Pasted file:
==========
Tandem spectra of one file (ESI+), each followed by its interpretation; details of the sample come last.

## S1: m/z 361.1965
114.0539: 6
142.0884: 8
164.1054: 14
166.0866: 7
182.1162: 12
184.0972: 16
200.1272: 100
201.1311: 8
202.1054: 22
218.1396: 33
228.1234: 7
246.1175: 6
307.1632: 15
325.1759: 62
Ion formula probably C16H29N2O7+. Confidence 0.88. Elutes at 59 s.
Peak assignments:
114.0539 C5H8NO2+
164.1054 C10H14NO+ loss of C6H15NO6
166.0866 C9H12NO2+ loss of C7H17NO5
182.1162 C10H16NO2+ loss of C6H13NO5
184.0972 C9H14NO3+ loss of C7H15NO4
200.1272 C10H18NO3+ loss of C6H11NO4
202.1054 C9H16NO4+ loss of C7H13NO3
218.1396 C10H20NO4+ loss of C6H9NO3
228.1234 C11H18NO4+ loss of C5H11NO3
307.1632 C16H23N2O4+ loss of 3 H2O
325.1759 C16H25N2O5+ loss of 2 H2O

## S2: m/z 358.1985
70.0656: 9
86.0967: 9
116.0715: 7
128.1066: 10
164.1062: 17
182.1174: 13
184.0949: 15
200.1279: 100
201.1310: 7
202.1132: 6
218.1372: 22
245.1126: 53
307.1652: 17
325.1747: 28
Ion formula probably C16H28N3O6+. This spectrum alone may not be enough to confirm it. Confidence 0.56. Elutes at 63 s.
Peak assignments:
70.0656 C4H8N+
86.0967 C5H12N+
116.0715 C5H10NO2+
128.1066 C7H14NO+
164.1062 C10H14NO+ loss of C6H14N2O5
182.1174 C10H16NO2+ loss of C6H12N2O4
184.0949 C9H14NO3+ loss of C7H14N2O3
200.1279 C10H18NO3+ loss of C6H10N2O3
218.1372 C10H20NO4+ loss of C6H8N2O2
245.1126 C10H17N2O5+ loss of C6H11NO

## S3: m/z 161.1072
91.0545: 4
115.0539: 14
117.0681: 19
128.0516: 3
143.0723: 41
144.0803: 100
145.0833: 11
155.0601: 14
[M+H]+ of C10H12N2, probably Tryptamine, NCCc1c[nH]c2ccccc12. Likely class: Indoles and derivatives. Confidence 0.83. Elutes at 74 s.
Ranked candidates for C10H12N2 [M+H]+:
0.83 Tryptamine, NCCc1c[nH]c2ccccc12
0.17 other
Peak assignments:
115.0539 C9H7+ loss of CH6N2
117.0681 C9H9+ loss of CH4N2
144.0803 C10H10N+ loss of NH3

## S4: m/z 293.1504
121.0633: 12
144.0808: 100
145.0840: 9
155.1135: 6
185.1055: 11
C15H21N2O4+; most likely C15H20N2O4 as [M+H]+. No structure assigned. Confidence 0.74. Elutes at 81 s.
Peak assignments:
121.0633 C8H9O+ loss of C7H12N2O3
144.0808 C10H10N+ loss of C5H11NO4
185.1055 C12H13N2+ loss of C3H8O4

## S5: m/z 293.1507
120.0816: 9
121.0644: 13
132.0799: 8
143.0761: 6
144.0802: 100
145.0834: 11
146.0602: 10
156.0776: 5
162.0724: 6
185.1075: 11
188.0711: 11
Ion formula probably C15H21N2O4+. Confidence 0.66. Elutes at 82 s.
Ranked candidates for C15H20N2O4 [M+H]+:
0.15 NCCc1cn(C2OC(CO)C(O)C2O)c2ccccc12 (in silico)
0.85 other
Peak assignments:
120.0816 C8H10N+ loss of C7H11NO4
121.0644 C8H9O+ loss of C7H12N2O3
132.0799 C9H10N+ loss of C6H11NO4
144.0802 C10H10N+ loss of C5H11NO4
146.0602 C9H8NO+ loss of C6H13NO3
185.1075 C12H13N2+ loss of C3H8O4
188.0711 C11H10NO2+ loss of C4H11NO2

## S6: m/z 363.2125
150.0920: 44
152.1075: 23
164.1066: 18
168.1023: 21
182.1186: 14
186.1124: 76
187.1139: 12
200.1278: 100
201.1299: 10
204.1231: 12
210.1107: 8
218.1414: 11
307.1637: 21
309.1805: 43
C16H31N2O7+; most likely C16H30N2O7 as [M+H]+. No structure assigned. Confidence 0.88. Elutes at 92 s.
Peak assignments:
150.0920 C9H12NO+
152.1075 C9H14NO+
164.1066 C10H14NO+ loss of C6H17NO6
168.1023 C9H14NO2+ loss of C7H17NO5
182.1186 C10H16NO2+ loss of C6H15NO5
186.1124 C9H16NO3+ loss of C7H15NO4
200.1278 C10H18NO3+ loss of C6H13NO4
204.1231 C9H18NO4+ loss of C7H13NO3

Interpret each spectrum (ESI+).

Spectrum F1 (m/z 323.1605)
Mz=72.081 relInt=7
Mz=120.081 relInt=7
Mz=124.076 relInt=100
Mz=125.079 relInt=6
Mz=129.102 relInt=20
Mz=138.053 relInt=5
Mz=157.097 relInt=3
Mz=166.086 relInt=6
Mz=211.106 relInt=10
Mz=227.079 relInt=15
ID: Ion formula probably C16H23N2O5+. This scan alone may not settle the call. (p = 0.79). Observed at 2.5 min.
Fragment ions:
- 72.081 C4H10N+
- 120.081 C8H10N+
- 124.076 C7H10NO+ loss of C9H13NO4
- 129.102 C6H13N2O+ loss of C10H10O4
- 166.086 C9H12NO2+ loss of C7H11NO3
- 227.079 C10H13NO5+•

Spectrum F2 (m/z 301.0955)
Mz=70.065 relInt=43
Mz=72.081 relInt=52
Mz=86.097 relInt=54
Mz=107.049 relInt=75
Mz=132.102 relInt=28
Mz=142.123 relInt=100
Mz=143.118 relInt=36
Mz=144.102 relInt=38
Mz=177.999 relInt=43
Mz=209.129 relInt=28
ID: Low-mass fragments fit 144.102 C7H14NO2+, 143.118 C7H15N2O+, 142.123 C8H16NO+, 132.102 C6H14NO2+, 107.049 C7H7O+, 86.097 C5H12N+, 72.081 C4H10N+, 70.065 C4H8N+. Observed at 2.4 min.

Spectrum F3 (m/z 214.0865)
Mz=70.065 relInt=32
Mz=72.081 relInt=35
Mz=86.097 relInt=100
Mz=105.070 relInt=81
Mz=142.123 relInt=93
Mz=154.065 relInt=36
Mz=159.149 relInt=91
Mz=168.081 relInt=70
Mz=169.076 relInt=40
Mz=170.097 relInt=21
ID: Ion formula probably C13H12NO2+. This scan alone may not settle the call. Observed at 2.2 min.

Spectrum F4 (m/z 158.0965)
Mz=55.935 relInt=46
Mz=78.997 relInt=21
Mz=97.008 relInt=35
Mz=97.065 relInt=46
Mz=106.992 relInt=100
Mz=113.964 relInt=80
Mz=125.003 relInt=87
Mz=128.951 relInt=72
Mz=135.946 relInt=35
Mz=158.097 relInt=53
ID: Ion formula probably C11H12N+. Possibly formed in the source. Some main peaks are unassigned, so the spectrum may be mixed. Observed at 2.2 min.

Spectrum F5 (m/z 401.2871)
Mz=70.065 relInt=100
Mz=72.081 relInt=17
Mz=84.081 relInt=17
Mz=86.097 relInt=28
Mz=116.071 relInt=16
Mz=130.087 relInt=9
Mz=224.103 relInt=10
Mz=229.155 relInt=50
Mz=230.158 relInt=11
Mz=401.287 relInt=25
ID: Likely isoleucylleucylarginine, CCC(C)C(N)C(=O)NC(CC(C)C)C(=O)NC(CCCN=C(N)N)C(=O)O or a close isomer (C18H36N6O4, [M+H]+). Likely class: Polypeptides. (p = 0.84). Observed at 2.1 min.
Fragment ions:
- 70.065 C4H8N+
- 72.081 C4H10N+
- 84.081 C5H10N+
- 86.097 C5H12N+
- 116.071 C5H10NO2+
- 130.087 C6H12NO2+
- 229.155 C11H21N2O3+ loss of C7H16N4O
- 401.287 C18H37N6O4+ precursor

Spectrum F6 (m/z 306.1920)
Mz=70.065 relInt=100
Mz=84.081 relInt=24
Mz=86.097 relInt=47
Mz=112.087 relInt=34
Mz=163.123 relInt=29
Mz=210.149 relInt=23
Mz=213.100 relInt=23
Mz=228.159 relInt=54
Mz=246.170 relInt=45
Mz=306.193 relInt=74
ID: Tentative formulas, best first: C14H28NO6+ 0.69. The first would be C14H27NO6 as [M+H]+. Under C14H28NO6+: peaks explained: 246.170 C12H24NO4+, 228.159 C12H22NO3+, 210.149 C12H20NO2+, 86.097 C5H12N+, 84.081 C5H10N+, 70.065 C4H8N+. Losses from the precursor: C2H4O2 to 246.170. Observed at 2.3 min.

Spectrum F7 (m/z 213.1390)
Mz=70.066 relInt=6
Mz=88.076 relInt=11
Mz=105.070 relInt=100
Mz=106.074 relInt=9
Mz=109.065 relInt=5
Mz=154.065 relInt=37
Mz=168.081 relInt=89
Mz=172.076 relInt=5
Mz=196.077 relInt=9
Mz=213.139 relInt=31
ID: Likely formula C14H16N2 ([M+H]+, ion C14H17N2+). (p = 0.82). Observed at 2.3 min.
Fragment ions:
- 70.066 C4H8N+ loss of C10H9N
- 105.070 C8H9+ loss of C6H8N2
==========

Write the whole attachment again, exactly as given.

Tandem spectra of one file (ESI+), each followed by its interpretation; details of the sample come last.

## S1: m/z 361.1965
114.0539: 6
142.0884: 8
164.1054: 14
166.0866: 7
182.1162: 12
184.0972: 16
200.1272: 100
201.1311: 8
202.1054: 22
218.1396: 33
228.1234: 7
246.1175: 6
307.1632: 15
325.1759: 62
Ion formula probably C16H29N2O7+. Confidence 0.88. Elutes at 59 s.
Peak assignments:
114.0539 C5H8NO2+
164.1054 C10H14NO+ loss of C6H15NO6
166.0866 C9H12NO2+ loss of C7H17NO5
182.1162 C10H16NO2+ loss of C6H13NO5
184.0972 C9H14NO3+ loss of C7H15NO4
200.1272 C10H18NO3+ loss of C6H11NO4
202.1054 C9H16NO4+ loss of C7H13NO3
218.1396 C10H20NO4+ loss of C6H9NO3
228.1234 C11H18NO4+ loss of C5H11NO3
307.1632 C16H23N2O4+ loss of 3 H2O
325.1759 C16H25N2O5+ loss of 2 H2O

## S2: m/z 358.1985
70.0656: 9
86.0967: 9
116.0715: 7
128.1066: 10
164.1062: 17
182.1174: 13
184.0949: 15
200.1279: 100
201.1310: 7
202.1132: 6
218.1372: 22
245.1126: 53
307.1652: 17
325.1747: 28
Ion formula probably C16H28N3O6+. This spectrum alone may not be enough to confirm it. Confidence 0.56. Elutes at 63 s.
Peak assignments:
70.0656 C4H8N+
86.0967 C5H12N+
116.0715 C5H10NO2+
128.1066 C7H14NO+
164.1062 C10H14NO+ loss of C6H14N2O5
182.1174 C10H16NO2+ loss of C6H12N2O4
184.0949 C9H14NO3+ loss of C7H14N2O3
200.1279 C10H18NO3+ loss of C6H10N2O3
218.1372 C10H20NO4+ loss of C6H8N2O2
245.1126 C10H17N2O5+ loss of C6H11NO

## S3: m/z 161.1072
91.0545: 4
115.0539: 14
117.0681: 19
128.0516: 3
143.0723: 41
144.0803: 100
145.0833: 11
155.0601: 14
[M+H]+ of C10H12N2, probably Tryptamine, NCCc1c[nH]c2ccccc12. Likely class: Indoles and derivatives. Confidence 0.83. Elutes at 74 s.
Ranked candidates for C10H12N2 [M+H]+:
0.83 Tryptamine, NCCc1c[nH]c2ccccc12
0.17 other
Peak assignments:
115.0539 C9H7+ loss of CH6N2
117.0681 C9H9+ loss of CH4N2
144.0803 C10H10N+ loss of NH3

## S4: m/z 293.1504
121.0633: 12
144.0808: 100
145.0840: 9
155.1135: 6
185.1055: 11
C15H21N2O4+; most likely C15H20N2O4 as [M+H]+. No structure assigned. Confidence 0.74. Elutes at 81 s.
Peak assignments:
121.0633 C8H9O+ loss of C7H12N2O3
144.0808 C10H10N+ loss of C5H11NO4
185.1055 C12H13N2+ loss of C3H8O4

## S5: m/z 293.1507
120.0816: 9
121.0644: 13
132.0799: 8
143.0761: 6
144.0802: 100
145.0834: 11
146.0602: 10
156.0776: 5
162.0724: 6
185.1075: 11
188.0711: 11
Ion formula probably C15H21N2O4+. Confidence 0.66. Elutes at 82 s.
Ranked candidates for C15H20N2O4 [M+H]+:
0.15 NCCc1cn(C2OC(CO)C(O)C2O)c2ccccc12 (in silico)
0.85 other
Peak assignments:
120.0816 C8H10N+ loss of C7H11NO4
121.0644 C8H9O+ loss of C7H12N2O3
132.0799 C9H10N+ loss of C6H11NO4
144.0802 C10H10N+ loss of C5H11NO4
146.0602 C9H8NO+ loss of C6H13NO3
185.1075 C12H13N2+ loss of C3H8O4
188.0711 C11H10NO2+ loss of C4H11NO2

## S6: m/z 363.2125
150.0920: 44
152.1075: 23
164.1066: 18
168.1023: 21
182.1186: 14
186.1124: 76
187.1139: 12
200.1278: 100
201.1299: 10
204.1231: 12
210.1107: 8
218.1414: 11
307.1637: 21
309.1805: 43
C16H31N2O7+; most likely C16H30N2O7 as [M+H]+. No structure assigned. Confidence 0.88. Elutes at 92 s.
Peak assignments:
150.0920 C9H12NO+
152.1075 C9H14NO+
164.1066 C10H14NO+ loss of C6H17NO6
168.1023 C9H14NO2+ loss of C7H17NO5
182.1186 C10H16NO2+ loss of C6H15NO5
186.1124 C9H16NO3+ loss of C7H15NO4
200.1278 C10H18NO3+ loss of C6H13NO4
204.1231 C9H18NO4+ loss of C7H13NO3

Interpret each spectrum (ESI+).

Spectrum F1 (m/z 323.1605)
Mz=72.081 relInt=7
Mz=120.081 relInt=7
Mz=124.076 relInt=100
Mz=125.079 relInt=6
Mz=129.102 relInt=20
Mz=138.053 relInt=5
Mz=157.097 relInt=3
Mz=166.086 relInt=6
Mz=211.106 relInt=10
Mz=227.079 relInt=15
ID: Ion formula probably C16H23N2O5+. This scan alone may not settle the call. (p = 0.79). Observed at 2.5 min.
Fragment ions:
- 72.081 C4H10N+
- 120.081 C8H10N+
- 124.076 C7H10NO+ loss of C9H13NO4
- 129.102 C6H13N2O+ loss of C10H10O4
- 166.086 C9H12NO2+ loss of C7H11NO3
- 227.079 C10H13NO5+•

Spectrum F2 (m/z 301.0955)
Mz=70.065 relInt=43
Mz=72.081 relInt=52
Mz=86.097 relInt=54
Mz=107.049 relInt=75
Mz=132.102 relInt=28
Mz=142.123 relInt=100
Mz=143.118 relInt=36
Mz=144.102 relInt=38
Mz=177.999 relInt=43
Mz=209.129 relInt=28
ID: Low-mass fragments fit 144.102 C7H14NO2+, 143.118 C7H15N2O+, 142.123 C8H16NO+, 132.102 C6H14NO2+, 107.049 C7H7O+, 86.097 C5H12N+, 72.081 C4H10N+, 70.065 C4H8N+. Observed at 2.4 min.

Spectrum F3 (m/z 214.0865)
Mz=70.065 relInt=32
Mz=72.081 relInt=35
Mz=86.097 relInt=100
Mz=105.070 relInt=81
Mz=142.123 relInt=93
Mz=154.065 relInt=36
Mz=159.149 relInt=91
Mz=168.081 relInt=70
Mz=169.076 relInt=40
Mz=170.097 relInt=21
ID: Ion formula probably C13H12NO2+. This scan alone may not settle the call. Observed at 2.2 min.

Spectrum F4 (m/z 158.0965)
Mz=55.935 relInt=46
Mz=78.997 relInt=21
Mz=97.008 relInt=35
Mz=97.065 relInt=46
Mz=106.992 relInt=100
Mz=113.964 relInt=80
Mz=125.003 relInt=87
Mz=128.951 relInt=72
Mz=135.946 relInt=35
Mz=158.097 relInt=53
ID: Ion formula probably C11H12N+. Possibly formed in the source. Some main peaks are unassigned, so the spectrum may be mixed. Observed at 2.2 min.

Spectrum F5 (m/z 401.2871)
Mz=70.065 relInt=100
Mz=72.081 relInt=17
Mz=84.081 relInt=17
Mz=86.097 relInt=28
Mz=116.071 relInt=16
Mz=130.087 relInt=9
Mz=224.103 relInt=10
Mz=229.155 relInt=50
Mz=230.158 relInt=11
Mz=401.287 relInt=25
ID: Likely isoleucylleucylarginine, CCC(C)C(N)C(=O)NC(CC(C)C)C(=O)NC(CCCN=C(N)N)C(=O)O or a close isomer (C18H36N6O4, [M+H]+). Likely class: Polypeptides. (p = 0.84). Observed at 2.1 min.
Fragment ions:
- 70.065 C4H8N+
- 72.081 C4H10N+
- 84.081 C5H10N+
- 86.097 C5H12N+
- 116.071 C5H10NO2+
- 130.087 C6H12NO2+
- 229.155 C11H21N2O3+ loss of C7H16N4O
- 401.287 C18H37N6O4+ precursor

Spectrum F6 (m/z 306.1920)
Mz=70.065 relInt=100
Mz=84.081 relInt=24
Mz=86.097 relInt=47
Mz=112.087 relInt=34
Mz=163.123 relInt=29
Mz=210.149 relInt=23
Mz=213.100 relInt=23
Mz=228.159 relInt=54
Mz=246.170 relInt=45
Mz=306.193 relInt=74
ID: Tentative formulas, best first: C14H28NO6+ 0.69. The first would be C14H27NO6 as [M+H]+. Under C14H28NO6+: peaks explained: 246.170 C12H24NO4+, 228.159 C12H22NO3+, 210.149 C12H20NO2+, 86.097 C5H12N+, 84.081 C5H10N+, 70.065 C4H8N+. Losses from the precursor: C2H4O2 to 246.170. Observed at 2.3 min.

Spectrum F7 (m/z 213.1390)
Mz=70.066 relInt=6
Mz=88.076 relInt=11
Mz=105.070 relInt=100
Mz=106.074 relInt=9
Mz=109.065 relInt=5
Mz=154.065 relInt=37
Mz=168.081 relInt=89
Mz=172.076 relInt=5
Mz=196.077 relInt=9
Mz=213.139 relInt=31
ID: Likely formula C14H16N2 ([M+H]+, ion C14H17N2+). (p = 0.82). Observed at 2.3 min.
Fragment ions:
- 70.066 C4H8N+ loss of C10H9N
- 105.070 C8H9+ loss of C6H8N2